THUNDERBEAN THURSDAY
October 15, 2020 posted by Steve Stanchfield

Van Beuren’s “Silvery Moon” (1933)

Even though this is Thunderbean Thursday, the cats are ruling the roost today today here.

I’ll save an update for next week; I’ve spent the better part of the last month helping finish other sets and working on my own stuff in the spaces between. As work moves from the drawing board to reality, I’m looking forward to the next cans of woims that these projects seen to uncover. I’m helping Tommy Stathes a little in the next few days, and he’ll have some exciting news soon as well! For today, there’s just a good ol’ fashioned cartoon with some music that has nothing to do with politics!

Since I haven’t talked as much about Felix as I’d like to this year, here’s a little ‘possible’ visit from a pre-Felix relative in 1917’s The Love Affair of Ima Knut. They liked their black cats. Tireless animation researcher David Gerstein tracked down disintegrating nitrate material from the Library of Congress, who lent the poor beat up thing for scanning some years back now. Dave as well as the folks at the LOC are truly film heroes.


This trade advertisement via Don Yowp’s Trafaz blog – and his great post on Silvery Moon

I’ve been writing this blog a while now, and as I was mulling over something for today that isn’t part of the surprises ahead I’ve been working on, I started thinking about cartoons with a halloween theme. This one doesn’t- but it DOES have candy and bellyaches, and a little horror, and isn’t that Halloween in a nutshell? Silvery Moon is fun the hundredth time I’ve seen it. This Van Beuren short has always been one of my favorites, and one of the first 16mm prints I ever had -from good ol’ Clifford Thomas, who would run these huge multi-page ads in The Big Reel with hundreds of films. You’d have to use your finger to scan through the list and call him fast since all the other cartoon collectors were after the same thing you were! I know all those collectors these days, or most of ‘em anyway, and some are even friends now. I think I got the print for $12, and I subjected all my friends in high school to multiple viewings of this as well as other Van Beuren shorts. That print was well-loved before getting scanned for the Snappy Video sets we did in the late 80s.

When we had a chance to do a show with TCM, I wanted to include this particular cartoon because I’ve always found it enjoyable. I think its a really good ‘go to’ cartoon as an example of what the Van Beuren Studio was doing in the early 30s. The music track is one of my favorites of any of the Van Beuren cartoons, and its hard not to like Margie Hines exuberant singing in this cartoon as well as other shorts like The Farmerette and The Wild Goose Chase. Animator Sally Cruikshank has credited this particular short as an inspiration for her surreal, 30s-inspired shorts.

For the DVD Aesop’s Fables, Volume 1 co-producer Chris Buchman had the wonderful idea to do a side-by-side comparison of one of the sequences in Toy Time (1931) and the reuse (adaptation) of the animation sequence in Silvery Moon. I’m looking forward to getting back to an HD version of this title. Chris and Rex Schneider (collectively, The Blue Mouse Studio) also created wonderful little title cards for the Turner Classic Movies Broadcast, so I’ve included their art with the film today.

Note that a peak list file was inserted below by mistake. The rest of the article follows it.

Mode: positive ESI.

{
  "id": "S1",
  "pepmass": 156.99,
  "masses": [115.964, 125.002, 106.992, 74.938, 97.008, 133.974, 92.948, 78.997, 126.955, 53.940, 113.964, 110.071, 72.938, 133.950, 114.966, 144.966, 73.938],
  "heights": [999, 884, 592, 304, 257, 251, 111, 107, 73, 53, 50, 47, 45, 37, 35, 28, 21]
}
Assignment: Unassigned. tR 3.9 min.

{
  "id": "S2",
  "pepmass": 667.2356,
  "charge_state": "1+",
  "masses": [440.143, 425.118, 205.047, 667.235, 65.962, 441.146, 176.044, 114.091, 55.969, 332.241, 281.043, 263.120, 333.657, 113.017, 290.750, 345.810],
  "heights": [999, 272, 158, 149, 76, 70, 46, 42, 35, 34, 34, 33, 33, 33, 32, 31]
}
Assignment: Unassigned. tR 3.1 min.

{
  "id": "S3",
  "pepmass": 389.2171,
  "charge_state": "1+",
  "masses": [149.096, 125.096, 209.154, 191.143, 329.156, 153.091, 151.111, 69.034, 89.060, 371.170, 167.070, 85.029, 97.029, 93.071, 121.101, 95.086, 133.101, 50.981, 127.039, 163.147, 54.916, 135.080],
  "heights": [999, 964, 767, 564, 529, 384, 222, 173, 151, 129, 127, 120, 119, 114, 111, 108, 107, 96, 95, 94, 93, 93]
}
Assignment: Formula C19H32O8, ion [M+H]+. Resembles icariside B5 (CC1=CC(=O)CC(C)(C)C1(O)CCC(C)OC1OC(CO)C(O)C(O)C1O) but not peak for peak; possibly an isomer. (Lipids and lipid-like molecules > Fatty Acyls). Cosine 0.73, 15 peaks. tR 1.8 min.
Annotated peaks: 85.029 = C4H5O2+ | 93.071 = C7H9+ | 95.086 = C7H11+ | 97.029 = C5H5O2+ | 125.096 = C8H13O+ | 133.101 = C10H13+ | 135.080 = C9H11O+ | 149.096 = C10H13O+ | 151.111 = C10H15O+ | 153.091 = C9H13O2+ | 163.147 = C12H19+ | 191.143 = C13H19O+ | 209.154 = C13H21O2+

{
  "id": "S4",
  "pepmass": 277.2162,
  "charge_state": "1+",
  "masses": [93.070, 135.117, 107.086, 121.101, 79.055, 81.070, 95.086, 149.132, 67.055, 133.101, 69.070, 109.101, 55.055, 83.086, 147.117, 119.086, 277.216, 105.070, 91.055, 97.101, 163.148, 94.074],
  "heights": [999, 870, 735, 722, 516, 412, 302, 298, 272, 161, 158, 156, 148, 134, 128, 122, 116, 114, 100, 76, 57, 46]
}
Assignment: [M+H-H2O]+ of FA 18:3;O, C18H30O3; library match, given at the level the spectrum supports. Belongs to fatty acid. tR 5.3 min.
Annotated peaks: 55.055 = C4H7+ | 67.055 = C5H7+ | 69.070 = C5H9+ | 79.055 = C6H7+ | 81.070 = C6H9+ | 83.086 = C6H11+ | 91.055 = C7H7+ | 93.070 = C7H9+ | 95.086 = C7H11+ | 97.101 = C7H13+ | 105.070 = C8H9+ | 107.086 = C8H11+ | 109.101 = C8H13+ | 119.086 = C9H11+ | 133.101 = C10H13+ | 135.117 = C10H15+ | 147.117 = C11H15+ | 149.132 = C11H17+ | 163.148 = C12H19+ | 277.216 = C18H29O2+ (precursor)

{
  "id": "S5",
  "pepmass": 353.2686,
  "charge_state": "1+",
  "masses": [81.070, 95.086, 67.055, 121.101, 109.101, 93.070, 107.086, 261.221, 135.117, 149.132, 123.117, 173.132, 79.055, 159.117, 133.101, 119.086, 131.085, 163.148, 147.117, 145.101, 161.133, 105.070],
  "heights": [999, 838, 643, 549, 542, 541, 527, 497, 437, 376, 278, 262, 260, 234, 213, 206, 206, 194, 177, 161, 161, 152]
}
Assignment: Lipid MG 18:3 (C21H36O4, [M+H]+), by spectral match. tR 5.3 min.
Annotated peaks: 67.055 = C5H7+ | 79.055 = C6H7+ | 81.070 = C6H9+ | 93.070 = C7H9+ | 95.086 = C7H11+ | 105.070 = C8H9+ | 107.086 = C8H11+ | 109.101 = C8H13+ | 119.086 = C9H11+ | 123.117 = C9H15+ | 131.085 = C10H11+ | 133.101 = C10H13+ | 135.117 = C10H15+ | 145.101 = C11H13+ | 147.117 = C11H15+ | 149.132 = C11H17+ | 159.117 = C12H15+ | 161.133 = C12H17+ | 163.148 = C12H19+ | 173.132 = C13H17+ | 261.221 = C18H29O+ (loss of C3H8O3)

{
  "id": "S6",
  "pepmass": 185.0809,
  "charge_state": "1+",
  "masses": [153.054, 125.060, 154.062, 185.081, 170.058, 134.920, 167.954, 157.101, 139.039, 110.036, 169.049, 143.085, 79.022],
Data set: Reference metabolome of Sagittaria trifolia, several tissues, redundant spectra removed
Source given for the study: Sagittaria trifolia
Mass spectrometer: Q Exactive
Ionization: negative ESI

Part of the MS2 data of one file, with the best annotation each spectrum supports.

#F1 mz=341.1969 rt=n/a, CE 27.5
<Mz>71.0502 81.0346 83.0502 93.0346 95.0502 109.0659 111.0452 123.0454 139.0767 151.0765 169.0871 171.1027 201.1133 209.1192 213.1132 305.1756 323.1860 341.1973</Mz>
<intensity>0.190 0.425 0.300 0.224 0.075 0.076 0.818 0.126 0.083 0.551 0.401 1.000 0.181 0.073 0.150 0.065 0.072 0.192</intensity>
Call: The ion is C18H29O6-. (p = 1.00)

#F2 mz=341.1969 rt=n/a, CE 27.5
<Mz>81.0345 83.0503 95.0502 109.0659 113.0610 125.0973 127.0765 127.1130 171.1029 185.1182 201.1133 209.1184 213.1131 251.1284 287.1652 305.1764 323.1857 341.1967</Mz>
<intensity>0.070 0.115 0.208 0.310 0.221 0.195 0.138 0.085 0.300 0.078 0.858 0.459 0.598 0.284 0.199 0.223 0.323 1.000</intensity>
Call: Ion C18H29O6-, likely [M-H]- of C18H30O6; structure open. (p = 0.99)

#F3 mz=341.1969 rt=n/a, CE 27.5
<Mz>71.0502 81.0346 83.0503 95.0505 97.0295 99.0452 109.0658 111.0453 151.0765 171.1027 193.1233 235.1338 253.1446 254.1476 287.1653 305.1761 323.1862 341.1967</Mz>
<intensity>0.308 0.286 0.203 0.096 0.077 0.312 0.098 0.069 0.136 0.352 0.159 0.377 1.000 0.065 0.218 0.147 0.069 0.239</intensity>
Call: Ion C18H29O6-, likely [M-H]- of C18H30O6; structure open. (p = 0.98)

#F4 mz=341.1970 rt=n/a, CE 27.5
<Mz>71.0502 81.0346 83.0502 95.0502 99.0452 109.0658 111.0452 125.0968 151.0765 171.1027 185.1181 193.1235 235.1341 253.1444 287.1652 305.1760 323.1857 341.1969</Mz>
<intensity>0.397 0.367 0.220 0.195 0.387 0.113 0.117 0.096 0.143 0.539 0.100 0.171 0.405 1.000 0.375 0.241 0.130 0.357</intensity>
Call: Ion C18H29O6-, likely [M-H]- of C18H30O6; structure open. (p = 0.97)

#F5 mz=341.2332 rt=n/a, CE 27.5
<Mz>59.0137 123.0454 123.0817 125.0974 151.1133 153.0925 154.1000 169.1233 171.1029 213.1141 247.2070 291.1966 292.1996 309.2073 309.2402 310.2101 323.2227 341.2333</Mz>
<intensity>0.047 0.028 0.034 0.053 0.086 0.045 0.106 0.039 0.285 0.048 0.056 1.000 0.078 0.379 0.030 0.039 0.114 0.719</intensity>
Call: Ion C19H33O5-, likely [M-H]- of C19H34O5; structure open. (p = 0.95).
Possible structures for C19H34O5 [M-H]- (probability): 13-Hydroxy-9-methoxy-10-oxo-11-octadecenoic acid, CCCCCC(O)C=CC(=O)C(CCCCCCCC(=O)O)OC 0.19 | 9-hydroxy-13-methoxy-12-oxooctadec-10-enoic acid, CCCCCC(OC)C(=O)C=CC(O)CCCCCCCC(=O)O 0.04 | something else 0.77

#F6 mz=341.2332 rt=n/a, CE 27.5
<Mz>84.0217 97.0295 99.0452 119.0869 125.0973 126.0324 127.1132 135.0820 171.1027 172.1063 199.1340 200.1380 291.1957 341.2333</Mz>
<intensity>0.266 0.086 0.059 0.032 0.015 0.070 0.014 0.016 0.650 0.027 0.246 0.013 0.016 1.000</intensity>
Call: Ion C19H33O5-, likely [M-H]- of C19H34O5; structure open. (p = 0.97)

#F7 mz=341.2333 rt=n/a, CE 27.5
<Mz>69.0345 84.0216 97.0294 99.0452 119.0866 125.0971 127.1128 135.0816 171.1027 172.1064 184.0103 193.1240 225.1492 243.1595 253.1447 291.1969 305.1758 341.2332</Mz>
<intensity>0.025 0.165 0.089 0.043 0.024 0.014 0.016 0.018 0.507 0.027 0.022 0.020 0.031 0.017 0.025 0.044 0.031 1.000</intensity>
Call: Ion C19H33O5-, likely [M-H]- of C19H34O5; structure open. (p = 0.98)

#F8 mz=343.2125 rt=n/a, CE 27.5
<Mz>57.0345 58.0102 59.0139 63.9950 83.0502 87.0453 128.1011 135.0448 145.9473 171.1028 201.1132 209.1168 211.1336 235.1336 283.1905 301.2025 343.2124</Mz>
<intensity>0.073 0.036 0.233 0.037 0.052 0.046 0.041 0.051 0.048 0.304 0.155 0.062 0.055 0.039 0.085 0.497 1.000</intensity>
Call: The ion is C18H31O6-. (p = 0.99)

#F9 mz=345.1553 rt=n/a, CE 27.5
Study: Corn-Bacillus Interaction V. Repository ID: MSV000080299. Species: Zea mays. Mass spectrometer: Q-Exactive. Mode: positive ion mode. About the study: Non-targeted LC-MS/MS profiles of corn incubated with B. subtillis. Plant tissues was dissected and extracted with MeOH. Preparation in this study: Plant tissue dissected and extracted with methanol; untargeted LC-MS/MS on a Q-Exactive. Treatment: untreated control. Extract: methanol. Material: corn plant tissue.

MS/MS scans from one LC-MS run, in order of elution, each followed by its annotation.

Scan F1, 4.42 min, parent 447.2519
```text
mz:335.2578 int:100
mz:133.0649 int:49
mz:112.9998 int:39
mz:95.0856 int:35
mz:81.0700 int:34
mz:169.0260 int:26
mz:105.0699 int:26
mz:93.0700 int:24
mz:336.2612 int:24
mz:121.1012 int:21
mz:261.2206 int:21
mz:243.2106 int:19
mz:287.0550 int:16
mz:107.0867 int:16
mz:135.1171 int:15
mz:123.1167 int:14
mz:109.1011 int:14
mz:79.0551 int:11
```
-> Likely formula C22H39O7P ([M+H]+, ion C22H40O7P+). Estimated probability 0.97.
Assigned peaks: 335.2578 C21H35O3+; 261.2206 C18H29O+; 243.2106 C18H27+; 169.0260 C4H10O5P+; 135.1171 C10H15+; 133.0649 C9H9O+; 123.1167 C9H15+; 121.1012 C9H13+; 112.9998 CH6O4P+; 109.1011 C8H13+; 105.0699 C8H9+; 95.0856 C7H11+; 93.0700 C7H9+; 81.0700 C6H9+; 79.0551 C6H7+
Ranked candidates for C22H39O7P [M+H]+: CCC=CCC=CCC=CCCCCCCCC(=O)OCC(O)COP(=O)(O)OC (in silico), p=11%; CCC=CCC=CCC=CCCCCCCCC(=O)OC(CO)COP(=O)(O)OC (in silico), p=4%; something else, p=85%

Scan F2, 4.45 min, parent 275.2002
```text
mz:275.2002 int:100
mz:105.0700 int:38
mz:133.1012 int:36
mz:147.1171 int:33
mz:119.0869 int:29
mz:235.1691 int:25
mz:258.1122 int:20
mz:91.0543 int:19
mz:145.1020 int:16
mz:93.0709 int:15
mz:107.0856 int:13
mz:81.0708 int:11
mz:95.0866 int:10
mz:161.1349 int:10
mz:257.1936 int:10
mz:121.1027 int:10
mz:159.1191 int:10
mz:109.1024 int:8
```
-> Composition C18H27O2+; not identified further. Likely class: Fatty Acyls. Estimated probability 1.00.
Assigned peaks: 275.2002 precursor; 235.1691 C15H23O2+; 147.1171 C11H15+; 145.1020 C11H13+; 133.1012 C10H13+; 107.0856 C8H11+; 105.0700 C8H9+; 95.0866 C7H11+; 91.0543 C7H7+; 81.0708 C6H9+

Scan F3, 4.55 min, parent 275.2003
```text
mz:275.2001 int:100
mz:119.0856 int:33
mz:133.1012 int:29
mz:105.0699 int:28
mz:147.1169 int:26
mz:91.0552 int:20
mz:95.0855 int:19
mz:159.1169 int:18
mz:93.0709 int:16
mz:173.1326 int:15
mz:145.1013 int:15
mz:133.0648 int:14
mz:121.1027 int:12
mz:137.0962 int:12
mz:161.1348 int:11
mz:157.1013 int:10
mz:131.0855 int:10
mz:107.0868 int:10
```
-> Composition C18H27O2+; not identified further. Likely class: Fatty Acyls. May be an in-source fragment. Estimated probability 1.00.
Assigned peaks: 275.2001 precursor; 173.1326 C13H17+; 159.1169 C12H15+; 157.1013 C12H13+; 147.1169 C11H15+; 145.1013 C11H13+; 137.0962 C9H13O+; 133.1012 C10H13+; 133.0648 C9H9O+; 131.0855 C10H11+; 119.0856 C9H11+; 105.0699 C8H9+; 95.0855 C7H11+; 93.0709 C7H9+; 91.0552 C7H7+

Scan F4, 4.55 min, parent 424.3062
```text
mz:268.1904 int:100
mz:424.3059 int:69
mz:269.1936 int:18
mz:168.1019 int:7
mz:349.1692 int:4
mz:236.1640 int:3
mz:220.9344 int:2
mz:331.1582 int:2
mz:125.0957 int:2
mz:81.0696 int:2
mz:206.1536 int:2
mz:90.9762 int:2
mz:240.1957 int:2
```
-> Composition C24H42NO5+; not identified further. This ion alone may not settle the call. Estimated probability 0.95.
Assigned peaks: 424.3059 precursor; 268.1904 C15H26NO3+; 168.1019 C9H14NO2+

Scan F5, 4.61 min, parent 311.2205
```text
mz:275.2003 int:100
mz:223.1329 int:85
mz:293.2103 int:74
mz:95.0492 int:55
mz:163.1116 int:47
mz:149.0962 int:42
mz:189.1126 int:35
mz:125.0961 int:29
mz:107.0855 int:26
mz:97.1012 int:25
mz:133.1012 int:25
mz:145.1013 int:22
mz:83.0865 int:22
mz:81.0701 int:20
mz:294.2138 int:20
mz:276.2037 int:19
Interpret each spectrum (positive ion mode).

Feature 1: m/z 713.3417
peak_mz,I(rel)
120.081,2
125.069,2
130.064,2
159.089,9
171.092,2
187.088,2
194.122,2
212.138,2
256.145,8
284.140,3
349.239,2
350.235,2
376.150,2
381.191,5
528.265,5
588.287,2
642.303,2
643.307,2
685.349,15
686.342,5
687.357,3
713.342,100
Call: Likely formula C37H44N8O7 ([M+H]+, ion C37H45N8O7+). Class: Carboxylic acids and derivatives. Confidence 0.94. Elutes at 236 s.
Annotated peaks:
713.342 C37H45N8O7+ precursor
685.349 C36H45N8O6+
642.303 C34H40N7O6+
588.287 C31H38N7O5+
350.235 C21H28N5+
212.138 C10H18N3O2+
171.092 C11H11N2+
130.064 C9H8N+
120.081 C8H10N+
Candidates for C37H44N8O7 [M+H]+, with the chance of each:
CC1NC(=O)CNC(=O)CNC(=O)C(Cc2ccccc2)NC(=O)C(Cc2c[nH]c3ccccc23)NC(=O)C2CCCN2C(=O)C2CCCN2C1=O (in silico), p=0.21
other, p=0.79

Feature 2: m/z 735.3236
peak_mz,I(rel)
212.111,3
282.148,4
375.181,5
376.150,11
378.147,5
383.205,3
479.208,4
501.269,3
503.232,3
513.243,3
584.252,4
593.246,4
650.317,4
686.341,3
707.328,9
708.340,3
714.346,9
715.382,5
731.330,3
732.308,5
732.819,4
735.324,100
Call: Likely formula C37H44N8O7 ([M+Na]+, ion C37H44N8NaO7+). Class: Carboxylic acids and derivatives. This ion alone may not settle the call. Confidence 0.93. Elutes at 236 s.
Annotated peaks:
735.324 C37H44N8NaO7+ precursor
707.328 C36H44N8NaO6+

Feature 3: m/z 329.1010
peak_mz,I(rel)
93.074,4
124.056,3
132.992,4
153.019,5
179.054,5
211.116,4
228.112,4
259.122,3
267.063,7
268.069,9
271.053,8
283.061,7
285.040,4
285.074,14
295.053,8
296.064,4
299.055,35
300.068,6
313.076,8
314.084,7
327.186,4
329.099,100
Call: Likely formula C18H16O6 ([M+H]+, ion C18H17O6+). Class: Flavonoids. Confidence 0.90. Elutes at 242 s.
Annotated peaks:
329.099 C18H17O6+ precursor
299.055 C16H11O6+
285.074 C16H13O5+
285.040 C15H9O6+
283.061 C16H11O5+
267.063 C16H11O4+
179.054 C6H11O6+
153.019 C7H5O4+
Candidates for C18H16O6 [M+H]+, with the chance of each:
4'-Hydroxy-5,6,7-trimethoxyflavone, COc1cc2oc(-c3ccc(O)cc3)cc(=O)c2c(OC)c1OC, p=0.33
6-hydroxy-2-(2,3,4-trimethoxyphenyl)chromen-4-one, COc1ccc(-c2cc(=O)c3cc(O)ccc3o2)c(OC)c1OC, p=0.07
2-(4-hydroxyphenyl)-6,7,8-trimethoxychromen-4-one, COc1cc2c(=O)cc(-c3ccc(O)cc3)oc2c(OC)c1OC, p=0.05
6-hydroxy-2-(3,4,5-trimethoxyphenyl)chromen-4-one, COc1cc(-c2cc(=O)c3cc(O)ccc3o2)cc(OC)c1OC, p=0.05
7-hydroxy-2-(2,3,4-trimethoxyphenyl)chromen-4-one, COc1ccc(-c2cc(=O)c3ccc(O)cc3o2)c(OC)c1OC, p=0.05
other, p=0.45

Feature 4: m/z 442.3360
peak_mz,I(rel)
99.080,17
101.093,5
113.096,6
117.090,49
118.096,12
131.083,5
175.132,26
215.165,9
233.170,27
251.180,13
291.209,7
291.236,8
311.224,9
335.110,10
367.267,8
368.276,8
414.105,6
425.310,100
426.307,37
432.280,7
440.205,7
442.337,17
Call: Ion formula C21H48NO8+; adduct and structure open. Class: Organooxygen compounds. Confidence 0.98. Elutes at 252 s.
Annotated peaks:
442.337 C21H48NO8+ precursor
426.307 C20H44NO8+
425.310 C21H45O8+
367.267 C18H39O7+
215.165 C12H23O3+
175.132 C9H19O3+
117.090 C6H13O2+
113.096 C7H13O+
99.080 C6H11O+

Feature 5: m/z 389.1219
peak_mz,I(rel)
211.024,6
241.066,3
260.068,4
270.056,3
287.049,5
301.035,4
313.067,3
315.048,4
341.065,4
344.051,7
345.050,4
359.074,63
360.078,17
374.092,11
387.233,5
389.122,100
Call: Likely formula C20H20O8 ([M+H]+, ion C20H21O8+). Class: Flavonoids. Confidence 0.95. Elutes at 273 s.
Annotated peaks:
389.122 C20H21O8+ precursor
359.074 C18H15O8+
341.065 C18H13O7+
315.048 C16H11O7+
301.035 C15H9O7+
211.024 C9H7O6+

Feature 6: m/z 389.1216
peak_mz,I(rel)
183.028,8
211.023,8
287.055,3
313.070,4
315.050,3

Here’s the article from way back in 2013…

…and here is Silvery Moon. This copy is from a nice silent ‘Official Films’ 16mm print that was a little sharper than my sound print. It was fun to clean this one up from a good element. I think the sound is from the same print I’ve had all these years. Titles are faked here, but maybe some day the real ones will actually show up. Have a good week all, and make sure to watch the two sweet tooth kitties in HD.

6 Comments

  • The fairy with butterfly wings that greets the cats when they get to the moon reminds me of the one in the Silly Symphony “The Flying Mouse”, which came out the following year. Was it just a common design back then, or did Disney copied another studio for a change? I’m more inclined to believe the former.

  • Steve, I am not an animation professional, or an expert, or even that knowledgeable a fan — just someone who’s enjoyed animation since childhood and l Iove your posts. I’ve only ever ordered 2 Thunderbean discs before, but I just treated myself to a whopping 7 disc order and I can’t wait to enjoy all the rare and beautiful cartoon goodness!

    I’m glad there are people like you preserving the nooks & crannies & byways of our cultural heritage for the sheer love of it, much the same way the late Mike Vraney did with Something Weird Video (though his interests were far, far afield from the relative innocence of cartoons). Keep up the good work and thanks again.

  • What a wonderful cartoon!!
    Thanks for sharing.

  • Well someone way-back-when screwed up on this cartoon’s title!

    The song being sung is “Moonlight Bay”, not “By the Light of the Silvery Moon”!

    So rightfully, the cartoon’s title should have been “Moonlight Bay”!

  • Van Beuren’s intended Christmas 1932 release, though it wasn’t officially distributed until January 1933.

  • Maybe they should have called it “Sugary Moon”. But under any title, it’s probably the second-best cartoon to feature “Moonlight Bay” (after “Porky’s Duck Hunt”).

    I’ve spent many happy hours watching that Aesop’s Fables DVD. Waffles and Don are the greatest!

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